At least one Cisco 24-port gigabit switch and one Netgear 24-port 10-gigabit switch are installed in the back of each EHL cabinet. The 10g switches provide both 10GBASE-T and SFP+ connections. SFP+/DA (Direct Attach) copper cables and LC fibre optic cables are used where because they offer much lower latency than 10GBASE-T connections (2 nS vs 2 mS - one million times less latency); other connections are made with 10GBASE-T copper connections as required. Devices which do not support 10 gigabit connection are connected with 1 gigabit or 100 Mbit ethernet.
The connection between the EHL cabinets is made by a fibre optic 10 gigabit connection.
Connections between the EHL LAN and the outside world are provided by an ARM64 dual-homed host that provides firewall, NAT, forwarding, DNS, and VPN endpoint services.
Storage is provided by a Synology Rackstation in cabinet 1, which provides both storage area network (SAN, raw block devices over protocols such as iSCSI) and network-attached storage (NAS, filesystem-level shared block devices over protocols such as NFS and SMB). It is populated with twelve 1 TB SSDs and equipped with dual power supplies and dual 10-gigabit ethernet.
Many of the computers installed in the EHL do not have video output (because they are not intended for desktop applications). Most of these have a serial port; in many cases, this is a virtual serial port which is accessed using the IPMI SOL (Serial-over-LAN) or similar protocol on the network. Since this is not a TCP/IP protocol, the client must run somewhere on the LAN.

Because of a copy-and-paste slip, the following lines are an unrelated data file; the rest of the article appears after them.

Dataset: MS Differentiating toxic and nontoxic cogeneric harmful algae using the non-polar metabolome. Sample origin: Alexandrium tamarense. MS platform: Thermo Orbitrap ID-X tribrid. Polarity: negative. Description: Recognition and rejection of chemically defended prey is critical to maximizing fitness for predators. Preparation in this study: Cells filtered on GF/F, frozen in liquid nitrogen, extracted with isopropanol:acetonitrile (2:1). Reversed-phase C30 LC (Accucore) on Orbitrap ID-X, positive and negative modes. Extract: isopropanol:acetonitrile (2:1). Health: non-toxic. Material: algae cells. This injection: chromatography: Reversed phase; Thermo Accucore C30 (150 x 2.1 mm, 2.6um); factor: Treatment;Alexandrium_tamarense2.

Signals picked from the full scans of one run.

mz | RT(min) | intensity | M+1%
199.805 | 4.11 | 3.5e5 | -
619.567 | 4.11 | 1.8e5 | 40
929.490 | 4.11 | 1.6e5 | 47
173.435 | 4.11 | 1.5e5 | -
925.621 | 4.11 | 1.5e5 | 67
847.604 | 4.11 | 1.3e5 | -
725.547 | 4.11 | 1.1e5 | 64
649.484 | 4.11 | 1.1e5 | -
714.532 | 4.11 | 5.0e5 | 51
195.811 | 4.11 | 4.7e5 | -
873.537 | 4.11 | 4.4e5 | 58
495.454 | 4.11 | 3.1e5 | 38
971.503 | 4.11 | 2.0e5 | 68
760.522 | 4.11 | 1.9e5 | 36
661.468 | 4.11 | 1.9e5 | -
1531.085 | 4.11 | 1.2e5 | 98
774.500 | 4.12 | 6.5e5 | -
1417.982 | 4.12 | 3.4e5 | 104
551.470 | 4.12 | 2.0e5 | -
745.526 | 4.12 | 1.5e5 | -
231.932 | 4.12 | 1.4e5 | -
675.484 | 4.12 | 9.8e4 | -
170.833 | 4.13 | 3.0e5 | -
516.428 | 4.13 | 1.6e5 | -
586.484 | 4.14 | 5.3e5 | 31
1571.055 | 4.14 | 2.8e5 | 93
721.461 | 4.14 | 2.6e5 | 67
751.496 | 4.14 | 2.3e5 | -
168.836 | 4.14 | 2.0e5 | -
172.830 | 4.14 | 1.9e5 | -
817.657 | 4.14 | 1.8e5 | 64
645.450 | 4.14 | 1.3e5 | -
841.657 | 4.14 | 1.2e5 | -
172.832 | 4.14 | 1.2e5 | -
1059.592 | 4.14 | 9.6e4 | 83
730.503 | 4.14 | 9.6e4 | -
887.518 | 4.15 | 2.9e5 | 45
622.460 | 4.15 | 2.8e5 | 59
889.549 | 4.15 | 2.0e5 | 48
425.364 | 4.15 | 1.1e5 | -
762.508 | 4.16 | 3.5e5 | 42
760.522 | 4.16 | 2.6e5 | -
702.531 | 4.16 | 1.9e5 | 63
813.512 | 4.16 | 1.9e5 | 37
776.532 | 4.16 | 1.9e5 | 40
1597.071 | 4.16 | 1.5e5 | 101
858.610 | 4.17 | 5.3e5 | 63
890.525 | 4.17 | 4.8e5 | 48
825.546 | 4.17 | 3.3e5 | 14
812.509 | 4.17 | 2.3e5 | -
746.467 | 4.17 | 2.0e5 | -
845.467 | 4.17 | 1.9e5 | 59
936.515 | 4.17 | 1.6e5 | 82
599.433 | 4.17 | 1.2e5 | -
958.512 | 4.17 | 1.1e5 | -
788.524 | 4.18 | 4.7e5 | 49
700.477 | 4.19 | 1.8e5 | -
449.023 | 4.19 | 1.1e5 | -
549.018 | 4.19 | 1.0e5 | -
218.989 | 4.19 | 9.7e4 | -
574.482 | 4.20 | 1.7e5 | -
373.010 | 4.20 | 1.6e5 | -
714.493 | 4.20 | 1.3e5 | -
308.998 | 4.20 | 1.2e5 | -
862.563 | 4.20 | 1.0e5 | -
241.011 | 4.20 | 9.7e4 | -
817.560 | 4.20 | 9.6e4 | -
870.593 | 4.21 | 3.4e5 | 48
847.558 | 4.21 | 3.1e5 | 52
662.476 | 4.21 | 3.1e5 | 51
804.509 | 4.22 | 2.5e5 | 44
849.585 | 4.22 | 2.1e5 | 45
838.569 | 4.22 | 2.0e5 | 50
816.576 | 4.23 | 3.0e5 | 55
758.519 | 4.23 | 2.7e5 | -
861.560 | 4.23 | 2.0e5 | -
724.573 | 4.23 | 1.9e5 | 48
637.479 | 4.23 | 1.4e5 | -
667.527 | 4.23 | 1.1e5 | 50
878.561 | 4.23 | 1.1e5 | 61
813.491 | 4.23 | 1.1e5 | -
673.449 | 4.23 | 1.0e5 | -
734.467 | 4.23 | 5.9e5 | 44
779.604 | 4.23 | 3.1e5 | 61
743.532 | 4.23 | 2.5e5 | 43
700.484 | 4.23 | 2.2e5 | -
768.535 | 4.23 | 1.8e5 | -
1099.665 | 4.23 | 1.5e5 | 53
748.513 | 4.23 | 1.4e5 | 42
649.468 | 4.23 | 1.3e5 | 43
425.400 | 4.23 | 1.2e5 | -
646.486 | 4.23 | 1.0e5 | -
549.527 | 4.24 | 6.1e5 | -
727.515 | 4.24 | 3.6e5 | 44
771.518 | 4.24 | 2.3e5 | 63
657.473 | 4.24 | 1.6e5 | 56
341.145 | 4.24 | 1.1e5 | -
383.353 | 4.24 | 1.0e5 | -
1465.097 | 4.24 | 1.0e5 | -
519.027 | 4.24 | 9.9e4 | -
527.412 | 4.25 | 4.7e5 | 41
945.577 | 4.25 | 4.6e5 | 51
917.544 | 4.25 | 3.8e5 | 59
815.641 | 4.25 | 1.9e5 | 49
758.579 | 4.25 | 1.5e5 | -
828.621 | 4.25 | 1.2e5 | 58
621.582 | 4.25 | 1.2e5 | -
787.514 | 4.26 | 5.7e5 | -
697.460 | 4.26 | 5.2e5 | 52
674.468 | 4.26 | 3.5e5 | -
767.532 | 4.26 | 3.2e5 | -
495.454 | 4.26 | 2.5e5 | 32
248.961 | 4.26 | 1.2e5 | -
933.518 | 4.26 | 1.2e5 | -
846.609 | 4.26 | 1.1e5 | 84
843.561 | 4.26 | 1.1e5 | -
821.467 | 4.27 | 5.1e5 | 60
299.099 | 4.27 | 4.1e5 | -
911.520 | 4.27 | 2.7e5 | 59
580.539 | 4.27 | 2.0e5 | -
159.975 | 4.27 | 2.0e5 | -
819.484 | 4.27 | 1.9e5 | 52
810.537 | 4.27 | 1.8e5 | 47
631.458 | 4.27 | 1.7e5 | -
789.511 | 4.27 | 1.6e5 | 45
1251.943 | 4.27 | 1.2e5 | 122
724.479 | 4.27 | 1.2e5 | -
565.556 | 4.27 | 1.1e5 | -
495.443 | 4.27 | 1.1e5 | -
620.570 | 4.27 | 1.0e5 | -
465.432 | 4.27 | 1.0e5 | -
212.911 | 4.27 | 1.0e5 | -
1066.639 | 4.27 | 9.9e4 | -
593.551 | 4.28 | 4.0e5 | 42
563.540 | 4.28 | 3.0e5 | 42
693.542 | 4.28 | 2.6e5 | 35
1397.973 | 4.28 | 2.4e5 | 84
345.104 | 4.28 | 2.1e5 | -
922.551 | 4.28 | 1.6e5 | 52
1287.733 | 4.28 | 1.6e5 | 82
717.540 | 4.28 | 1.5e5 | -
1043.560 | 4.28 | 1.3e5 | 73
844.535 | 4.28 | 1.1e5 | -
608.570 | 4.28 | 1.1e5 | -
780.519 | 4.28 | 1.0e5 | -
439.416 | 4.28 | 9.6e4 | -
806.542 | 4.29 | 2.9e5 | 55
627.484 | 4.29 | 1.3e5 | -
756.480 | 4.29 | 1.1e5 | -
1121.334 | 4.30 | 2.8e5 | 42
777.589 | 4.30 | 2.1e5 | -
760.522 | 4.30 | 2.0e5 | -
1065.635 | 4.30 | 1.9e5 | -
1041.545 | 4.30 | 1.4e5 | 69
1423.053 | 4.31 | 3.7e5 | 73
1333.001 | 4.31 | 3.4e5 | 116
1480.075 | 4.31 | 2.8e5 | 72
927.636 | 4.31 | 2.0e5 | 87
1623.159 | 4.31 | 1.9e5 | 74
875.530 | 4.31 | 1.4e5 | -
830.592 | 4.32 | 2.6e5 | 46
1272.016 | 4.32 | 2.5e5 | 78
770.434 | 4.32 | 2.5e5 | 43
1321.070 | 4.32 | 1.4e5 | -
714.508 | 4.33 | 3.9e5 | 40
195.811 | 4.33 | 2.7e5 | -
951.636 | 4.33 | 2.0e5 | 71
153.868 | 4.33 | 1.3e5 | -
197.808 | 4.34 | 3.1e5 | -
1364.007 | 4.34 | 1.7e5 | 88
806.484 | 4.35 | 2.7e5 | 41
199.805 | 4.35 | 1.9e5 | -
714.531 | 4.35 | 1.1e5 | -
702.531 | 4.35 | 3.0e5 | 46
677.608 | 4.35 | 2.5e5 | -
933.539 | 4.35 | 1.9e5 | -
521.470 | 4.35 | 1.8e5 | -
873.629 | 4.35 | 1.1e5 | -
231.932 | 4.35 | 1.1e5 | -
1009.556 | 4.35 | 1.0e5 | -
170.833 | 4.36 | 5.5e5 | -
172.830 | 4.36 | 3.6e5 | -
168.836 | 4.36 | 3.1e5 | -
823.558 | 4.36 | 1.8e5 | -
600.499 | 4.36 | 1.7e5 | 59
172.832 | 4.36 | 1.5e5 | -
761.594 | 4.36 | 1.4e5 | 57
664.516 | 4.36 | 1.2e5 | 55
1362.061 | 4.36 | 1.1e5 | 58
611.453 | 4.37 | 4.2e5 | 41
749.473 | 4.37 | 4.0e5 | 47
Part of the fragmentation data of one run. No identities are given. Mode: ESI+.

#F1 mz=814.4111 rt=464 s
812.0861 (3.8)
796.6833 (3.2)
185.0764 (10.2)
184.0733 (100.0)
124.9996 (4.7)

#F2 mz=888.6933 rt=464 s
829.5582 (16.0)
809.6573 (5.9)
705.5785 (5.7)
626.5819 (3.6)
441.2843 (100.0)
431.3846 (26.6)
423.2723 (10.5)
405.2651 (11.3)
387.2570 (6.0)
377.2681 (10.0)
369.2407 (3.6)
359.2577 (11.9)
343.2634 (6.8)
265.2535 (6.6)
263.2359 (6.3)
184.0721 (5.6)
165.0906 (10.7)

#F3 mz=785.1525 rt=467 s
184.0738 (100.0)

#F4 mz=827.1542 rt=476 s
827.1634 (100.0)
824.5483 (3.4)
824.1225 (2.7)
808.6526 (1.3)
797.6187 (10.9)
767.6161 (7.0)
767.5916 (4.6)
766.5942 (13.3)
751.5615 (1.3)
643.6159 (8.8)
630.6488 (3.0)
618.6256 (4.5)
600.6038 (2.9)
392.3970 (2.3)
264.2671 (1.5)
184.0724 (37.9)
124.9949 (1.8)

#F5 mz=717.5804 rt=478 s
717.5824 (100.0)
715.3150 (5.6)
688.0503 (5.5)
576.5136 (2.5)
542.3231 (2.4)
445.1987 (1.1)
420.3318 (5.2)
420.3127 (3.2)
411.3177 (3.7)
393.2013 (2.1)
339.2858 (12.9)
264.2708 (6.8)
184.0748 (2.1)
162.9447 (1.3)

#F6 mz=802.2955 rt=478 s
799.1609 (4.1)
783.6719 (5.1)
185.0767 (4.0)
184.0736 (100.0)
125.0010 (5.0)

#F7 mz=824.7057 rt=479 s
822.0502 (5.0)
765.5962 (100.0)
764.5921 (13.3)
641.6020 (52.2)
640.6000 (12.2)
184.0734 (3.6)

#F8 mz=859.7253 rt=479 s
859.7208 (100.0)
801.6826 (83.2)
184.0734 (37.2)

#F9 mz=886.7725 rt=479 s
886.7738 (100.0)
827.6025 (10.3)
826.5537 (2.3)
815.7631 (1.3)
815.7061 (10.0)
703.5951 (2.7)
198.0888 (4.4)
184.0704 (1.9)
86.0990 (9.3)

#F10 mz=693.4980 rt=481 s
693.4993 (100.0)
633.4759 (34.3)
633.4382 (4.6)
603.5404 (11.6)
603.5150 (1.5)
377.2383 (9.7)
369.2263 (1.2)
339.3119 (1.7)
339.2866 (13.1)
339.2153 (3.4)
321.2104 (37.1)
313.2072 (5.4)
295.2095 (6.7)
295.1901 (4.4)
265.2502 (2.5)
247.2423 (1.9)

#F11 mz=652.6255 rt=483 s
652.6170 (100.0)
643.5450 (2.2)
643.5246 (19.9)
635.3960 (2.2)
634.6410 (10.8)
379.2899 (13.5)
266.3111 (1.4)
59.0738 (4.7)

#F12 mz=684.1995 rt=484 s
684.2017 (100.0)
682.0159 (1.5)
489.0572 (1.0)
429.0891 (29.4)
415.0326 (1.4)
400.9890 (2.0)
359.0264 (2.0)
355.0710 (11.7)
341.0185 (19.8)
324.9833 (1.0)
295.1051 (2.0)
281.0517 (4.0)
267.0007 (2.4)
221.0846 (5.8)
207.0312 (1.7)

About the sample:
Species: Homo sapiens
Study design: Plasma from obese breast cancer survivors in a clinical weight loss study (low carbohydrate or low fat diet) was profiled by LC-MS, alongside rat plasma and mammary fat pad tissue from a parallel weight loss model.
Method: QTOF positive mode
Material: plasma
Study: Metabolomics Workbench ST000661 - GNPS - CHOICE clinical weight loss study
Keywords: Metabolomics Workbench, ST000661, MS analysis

For systems that do not have a working IPMI engine, each EHL cabinet is equipped with a Cyclades Terminal Server which provides remote access to 32 serial ports. A remote user can connect to a selected port to monitor and control the connected system.
Cabinet 1 is equipped with a 15" 4:3 LCD monitor, bolted to a 4u blanking panel. This display is driven by a Raspberry Pi, and can be used to show educational information about the rack, current system status information, or diagnostic data.
Calxeda/Boston Viridis ARM System
32-bit ARM compute is provided by a Calxeda Energy Core ECX-1000 system from Boston Limited. There are three installed "Energy Cards", each with 4 ECX-1000 nodes, which each have a quad-core ARM Cortex-A9 processor and a small (Cortex-M) ARM management processor. This system runs the Pidora build system (except for the Koji hub and web nodes).
64-Bit ARM Compute
The EHL has over 100 cores of ARM64 compute, provided by a number of computers from multiple vendors. These computers provide a build system and testing platforms for the LEAP project, software optimization, and applied research on ARM64 systems.
The EHL is generously funded by an NSERC Applied Research Tools and Instruments (ARTI) grant under the CCI program.
Additional systems installed within the EHL have been provided by OSTEP applied research partners.
EHL is located in CDOT.
Student and Open Source Community Access to EHL Systems
Select systems within EHL are accessible to both open source community members and to students when they are not in use for other OSTEP research.
Pidora Koji System
The Koji buildsystem used for the Pidora project, koji.pidora.ca, uses Calxeda nodes in the EHL as build servers, and may in the future use a system within the EHL as a hub. This system is publicly accessible.